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Latest Mississippi River Delta News: August 31, 2015

August 31, 2015 | Posted by lbourg in Latest News

New Orleans hurricane defenses rely on swamps as much as levees
*features Alisha Renfro, NWF
By Kim Brunhuber, CBC News. August 28, 2015
"The storm surge itself interacts with the plants and it causes friction and slowing the storm surge down, decreasing the height of that storm surge," Renfro says. So not only can it protect the coastal communities, it can also help protect the infrastructure that we've built around our coastal communities from things like large hurricanes.” (Read More)

Planners: Re-channel the Mississippi River to save other parts of the delta closer to New Orleans (video)
*features Steve Cochran, EDF By John Snell, WVUE. August 28, 2015
"It's such a powerful engine, this river," said Steve Cochran, director for Mississippi River Delta Restoration at the Environmental Defense Fund, who oversaw the competition. "How can we use the most of it? “The concept of re-engineering the river is nothing new, having been discussed among engineers since the 1970s. However, it rarely draws much public attention.” (Read More)

How Hurricane Katrina Redrew the Gulf Coast
*features David Muth, NWF & Theryn Henkel, LPBF
By Helen Thompson, Smithsonian.com. August 28, 2015
"For still-damaged wetlands, “the most important thing we can do is fix the system—unleash nature to recover its capacity for resiliency,” says Muth. That means diverting the river to restore damaged wetlands and doing our best to control exotic species.” (Read More)

Katrina Ten Years Later: Can New Orleans Weather the Next Storm? (video)
*features Doug Meffert, NAS
By Rhonda Schaffler, The Street. August 25, 2015
"For still-damaged wetlands, “the most important thing we can do is fix the system—unleash nature to recover its capacity for resiliency,” says Muth. That means diverting the river to restore damaged wetlands and doing our best to control exotic species.” (Read More)

How to Fix Louisiana’s Eroding Coast? These Designers Have a Plan.
By Steve Cochran (EDF), Environmental Leader. August 31, 2015
"Will Changing Course help the Mississippi River Delta region turn a corner? We think it might as it builds on a strong plan already in place. Louisiana’s 2012 Coastal Master Plan includes innovative approaches for reconnecting the river with its dying delta. But it also asks how we could maximize the use of the river for restoration, while balancing the needs of a world class navigation system and improving flood control for the whole region.” (Read More)

Good Day CENLA (video)
*features Doug Meffert, NAS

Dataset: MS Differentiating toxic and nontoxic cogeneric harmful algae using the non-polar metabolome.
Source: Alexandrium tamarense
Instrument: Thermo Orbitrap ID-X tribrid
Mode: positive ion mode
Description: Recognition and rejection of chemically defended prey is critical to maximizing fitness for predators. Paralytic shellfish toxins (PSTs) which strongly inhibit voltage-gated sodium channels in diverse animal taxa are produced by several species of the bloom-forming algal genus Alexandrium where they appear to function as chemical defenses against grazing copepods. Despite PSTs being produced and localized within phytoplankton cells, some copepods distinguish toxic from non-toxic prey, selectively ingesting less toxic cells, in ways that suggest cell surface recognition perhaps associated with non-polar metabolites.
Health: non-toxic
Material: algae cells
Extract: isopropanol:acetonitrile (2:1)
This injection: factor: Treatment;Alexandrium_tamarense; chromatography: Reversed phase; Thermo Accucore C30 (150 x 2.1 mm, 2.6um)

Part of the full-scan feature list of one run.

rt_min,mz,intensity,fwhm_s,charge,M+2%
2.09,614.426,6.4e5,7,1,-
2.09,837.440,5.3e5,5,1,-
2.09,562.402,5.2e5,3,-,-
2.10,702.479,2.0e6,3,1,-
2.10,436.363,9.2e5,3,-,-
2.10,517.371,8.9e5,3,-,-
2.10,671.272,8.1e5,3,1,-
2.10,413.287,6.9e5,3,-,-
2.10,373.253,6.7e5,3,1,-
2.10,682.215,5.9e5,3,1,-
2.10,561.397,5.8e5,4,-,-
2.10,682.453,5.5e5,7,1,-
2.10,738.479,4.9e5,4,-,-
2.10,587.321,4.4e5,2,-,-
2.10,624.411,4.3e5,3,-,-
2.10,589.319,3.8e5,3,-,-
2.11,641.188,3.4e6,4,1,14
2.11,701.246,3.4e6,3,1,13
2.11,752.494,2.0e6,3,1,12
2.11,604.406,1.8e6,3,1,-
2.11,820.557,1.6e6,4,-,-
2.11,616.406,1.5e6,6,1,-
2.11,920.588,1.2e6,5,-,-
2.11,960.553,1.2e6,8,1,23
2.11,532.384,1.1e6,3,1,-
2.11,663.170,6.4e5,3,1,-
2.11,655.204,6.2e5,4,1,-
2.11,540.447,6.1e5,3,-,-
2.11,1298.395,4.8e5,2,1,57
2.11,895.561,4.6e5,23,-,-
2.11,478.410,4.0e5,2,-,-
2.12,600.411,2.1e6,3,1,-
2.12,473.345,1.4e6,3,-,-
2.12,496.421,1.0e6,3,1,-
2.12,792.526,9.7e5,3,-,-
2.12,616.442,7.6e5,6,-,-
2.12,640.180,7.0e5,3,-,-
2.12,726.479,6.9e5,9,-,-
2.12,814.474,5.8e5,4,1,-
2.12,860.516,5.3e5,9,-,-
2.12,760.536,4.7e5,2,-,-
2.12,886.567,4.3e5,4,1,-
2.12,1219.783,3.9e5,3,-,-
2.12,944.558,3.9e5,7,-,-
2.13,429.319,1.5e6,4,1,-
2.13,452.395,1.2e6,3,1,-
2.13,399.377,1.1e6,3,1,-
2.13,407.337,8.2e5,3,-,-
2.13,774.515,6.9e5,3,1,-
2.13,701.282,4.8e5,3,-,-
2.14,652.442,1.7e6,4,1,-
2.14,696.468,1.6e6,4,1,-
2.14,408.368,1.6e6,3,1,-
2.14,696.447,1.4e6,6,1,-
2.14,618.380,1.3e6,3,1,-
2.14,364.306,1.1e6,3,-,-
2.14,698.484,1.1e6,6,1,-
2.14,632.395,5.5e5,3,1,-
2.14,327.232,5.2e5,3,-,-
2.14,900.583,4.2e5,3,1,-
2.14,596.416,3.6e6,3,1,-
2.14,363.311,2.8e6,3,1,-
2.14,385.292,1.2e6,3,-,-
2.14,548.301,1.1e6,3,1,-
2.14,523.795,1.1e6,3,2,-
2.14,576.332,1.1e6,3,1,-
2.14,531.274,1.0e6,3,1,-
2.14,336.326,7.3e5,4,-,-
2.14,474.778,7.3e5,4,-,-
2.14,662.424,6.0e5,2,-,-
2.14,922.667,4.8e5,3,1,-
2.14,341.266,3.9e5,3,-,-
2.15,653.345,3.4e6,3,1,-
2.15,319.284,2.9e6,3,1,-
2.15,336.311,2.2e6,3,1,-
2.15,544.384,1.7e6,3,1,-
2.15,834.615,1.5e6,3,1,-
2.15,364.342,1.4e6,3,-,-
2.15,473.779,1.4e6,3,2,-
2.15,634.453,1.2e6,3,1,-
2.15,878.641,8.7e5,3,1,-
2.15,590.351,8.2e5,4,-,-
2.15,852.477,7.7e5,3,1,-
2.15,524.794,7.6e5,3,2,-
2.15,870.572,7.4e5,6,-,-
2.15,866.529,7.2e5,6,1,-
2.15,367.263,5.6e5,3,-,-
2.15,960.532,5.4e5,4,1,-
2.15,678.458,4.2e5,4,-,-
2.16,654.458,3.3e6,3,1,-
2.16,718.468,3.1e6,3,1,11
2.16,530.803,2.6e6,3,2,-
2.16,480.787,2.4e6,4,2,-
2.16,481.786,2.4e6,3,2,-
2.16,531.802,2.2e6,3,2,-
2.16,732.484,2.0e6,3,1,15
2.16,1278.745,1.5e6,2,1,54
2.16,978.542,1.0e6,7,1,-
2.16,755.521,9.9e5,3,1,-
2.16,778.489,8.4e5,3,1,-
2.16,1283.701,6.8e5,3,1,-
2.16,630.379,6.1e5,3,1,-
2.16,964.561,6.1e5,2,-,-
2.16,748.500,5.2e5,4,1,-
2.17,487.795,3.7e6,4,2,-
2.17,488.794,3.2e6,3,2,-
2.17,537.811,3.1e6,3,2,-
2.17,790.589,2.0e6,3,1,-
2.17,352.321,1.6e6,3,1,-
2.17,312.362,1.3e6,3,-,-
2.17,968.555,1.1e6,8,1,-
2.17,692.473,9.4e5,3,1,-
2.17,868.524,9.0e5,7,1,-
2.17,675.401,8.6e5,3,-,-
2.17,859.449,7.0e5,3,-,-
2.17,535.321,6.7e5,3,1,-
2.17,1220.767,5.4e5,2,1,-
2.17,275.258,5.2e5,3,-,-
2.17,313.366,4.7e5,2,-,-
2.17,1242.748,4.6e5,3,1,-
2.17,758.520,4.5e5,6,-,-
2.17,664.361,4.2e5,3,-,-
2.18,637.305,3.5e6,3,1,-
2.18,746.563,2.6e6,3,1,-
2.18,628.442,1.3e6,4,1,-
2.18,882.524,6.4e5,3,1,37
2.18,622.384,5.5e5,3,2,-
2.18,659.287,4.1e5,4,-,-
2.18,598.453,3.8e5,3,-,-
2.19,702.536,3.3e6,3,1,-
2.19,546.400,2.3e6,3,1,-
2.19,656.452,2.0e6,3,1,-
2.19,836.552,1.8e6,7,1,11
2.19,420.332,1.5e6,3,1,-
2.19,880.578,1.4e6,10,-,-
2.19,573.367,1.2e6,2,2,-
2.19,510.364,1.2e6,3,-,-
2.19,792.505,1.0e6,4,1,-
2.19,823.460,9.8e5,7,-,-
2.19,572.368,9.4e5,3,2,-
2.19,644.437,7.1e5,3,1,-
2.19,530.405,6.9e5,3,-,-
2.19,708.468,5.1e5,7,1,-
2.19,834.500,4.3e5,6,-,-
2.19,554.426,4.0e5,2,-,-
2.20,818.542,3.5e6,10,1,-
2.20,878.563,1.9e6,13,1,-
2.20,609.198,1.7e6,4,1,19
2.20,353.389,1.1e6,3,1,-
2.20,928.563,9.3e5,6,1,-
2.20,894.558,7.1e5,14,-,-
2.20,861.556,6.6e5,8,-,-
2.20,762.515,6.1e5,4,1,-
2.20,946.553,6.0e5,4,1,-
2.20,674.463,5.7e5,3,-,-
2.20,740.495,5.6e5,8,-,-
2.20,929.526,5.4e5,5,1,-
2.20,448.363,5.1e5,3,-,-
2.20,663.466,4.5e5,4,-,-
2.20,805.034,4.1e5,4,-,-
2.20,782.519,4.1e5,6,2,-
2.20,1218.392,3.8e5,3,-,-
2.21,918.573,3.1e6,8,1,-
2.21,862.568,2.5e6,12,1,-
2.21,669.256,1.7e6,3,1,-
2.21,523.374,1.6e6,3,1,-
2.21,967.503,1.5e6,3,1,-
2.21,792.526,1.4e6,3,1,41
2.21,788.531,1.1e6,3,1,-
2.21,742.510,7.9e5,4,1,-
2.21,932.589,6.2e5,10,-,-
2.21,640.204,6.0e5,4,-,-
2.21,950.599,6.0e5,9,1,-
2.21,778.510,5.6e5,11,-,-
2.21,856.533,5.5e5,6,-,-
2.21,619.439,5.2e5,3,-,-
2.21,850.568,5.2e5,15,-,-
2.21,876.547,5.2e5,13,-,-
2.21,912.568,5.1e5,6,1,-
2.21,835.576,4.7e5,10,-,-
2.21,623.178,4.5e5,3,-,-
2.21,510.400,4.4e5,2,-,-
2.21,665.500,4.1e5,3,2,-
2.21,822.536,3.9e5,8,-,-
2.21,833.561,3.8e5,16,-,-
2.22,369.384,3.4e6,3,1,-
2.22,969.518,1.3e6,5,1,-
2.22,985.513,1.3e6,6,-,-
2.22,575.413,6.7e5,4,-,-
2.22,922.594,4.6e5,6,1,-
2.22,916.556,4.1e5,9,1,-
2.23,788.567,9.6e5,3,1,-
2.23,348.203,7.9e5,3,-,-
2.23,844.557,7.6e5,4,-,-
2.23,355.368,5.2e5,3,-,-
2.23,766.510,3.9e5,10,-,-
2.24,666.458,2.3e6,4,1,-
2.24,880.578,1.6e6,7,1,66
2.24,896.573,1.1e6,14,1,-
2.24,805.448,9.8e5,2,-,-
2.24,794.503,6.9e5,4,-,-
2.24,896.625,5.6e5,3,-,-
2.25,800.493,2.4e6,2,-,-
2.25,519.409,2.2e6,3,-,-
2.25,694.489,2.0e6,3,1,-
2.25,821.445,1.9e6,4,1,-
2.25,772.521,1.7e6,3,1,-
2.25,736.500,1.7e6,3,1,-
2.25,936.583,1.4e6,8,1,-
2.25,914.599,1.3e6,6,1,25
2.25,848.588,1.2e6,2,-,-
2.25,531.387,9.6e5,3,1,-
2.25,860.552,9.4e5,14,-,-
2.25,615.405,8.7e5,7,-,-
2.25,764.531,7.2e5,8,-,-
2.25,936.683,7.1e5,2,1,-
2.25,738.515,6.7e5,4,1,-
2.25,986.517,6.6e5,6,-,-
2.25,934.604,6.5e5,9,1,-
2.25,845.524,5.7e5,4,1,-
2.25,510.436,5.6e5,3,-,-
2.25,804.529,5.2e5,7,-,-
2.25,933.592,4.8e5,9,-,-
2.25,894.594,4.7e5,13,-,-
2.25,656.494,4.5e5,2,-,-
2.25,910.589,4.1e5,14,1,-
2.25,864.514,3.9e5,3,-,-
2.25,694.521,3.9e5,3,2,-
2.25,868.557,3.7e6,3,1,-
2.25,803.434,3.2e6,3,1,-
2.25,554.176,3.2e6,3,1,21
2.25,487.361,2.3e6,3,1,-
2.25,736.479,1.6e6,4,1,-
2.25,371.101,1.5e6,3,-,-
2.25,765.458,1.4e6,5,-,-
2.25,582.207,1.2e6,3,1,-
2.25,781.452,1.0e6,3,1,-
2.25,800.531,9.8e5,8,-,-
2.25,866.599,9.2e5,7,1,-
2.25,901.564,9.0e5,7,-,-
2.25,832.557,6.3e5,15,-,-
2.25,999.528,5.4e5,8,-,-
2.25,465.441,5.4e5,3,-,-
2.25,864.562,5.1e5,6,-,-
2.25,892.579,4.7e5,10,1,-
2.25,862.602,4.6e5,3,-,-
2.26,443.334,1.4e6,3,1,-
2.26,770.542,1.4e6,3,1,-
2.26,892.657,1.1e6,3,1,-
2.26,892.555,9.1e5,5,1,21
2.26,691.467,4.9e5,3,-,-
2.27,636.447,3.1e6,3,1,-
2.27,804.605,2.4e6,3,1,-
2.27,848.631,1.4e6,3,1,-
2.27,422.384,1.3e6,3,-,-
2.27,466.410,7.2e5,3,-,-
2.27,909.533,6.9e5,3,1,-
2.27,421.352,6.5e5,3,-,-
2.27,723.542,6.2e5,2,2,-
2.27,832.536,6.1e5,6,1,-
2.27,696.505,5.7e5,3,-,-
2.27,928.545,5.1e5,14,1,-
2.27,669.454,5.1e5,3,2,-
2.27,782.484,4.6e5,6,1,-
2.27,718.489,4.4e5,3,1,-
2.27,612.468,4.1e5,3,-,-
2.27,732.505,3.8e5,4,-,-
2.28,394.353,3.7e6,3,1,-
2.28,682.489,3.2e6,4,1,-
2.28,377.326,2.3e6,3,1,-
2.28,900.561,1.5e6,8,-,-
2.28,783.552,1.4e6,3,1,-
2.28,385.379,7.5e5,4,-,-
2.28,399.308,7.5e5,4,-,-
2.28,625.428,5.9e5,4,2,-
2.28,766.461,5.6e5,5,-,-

KALB. August 28, 2015
"The main progress is the development of a robust ambitious, but realistic, 50 year, 50 billion dollar plan for integrated coastal restoration and levee protection.” (Read More)

New Orleans Becoming the Next Atlantis?
By Romellaine Arsenio, HNGN. August 29, 2015
"If nothing is done over the next 15 years, another 300 to 500 square miles of Louisiana will disappear," John M. Barry, a historian and former member of one of greater New Orleans's levee boards has stated. "And loss will continue after that, turning New Orleans into a potential Atlantis with walls of levees holding back the sea.” (Read More)

Corps of Engineers is responsible for restoring wetlands destroyed by MR-GO: Editorial
By Editorial Board, The Times-Picayune. August 29, 2015
"It was the corps that built MR-GO and the corps that refused for so long to close it. It is the corps that must fix the grievous damage that was done.” (Read More)

Obama may back Louisiana use of offshore oil revenue for coastal restoration, state officials say
By Mark Schleifstein, The Times-Picayune. August 29, 2015
"The president was quite attentive in wanting to know what has worked, what is in progress, and what we need in order to continue implementing our coastal master plan so that Louisiana and its people can continue to live and work along the nation's most unique coast," Kline said. "I told the president that a streamlining of the federal approval process and the trimming of red tape would be of great help in implementing our Master Plan for a sustainable coast.” (Read More)

 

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Latest Mississippi River Delta News: August 28, 2015

August 28, 2015 | Posted by jhebert in Latest News

Latest Mississippi River Delta News: August 28, 2015

Katrina Spawns a Decade of Flood Protection Design and Construction
(Mentions MRD Coalition)
By Pam Radtke Russell, Engineering News-Record. August 25, 2015.
That buffering of the coastline is part of a “multiple lines of defense” strategy being promoted by a “Restore the Delta” coalition that is pushing to restore the coast for environmental reasons and to give the region more protection from hurricanes. (Read More)

Designing the Resilient Coast of the Future
(Mentions EDF, Changing Course)
By Kate Ascher & David Ven Der Leer
Such remarkably complex challenges require a process that develops multiple approaches, disciplines and a toolkit of solutions to guide the region’s future. In 2013, the international environmental nonprofit Environmental Defense Fund, 120-year-old design competition organizer,Van Alen Institute, and multidisciplinary consulting engineering firm, BuroHappold Engineering, launched the international design competition Changing Course, bringing together some of the world’s leading engineers, coastal scientists, planners, and designers to tackle a crucial question raised by the state of Louisiana’s master planning process: how to restore and maximize the Mississippi River’s land-building capacities while maintaining a world-class navigation system and supporting and respecting the communities, industries and peoples of the coast. (Read More)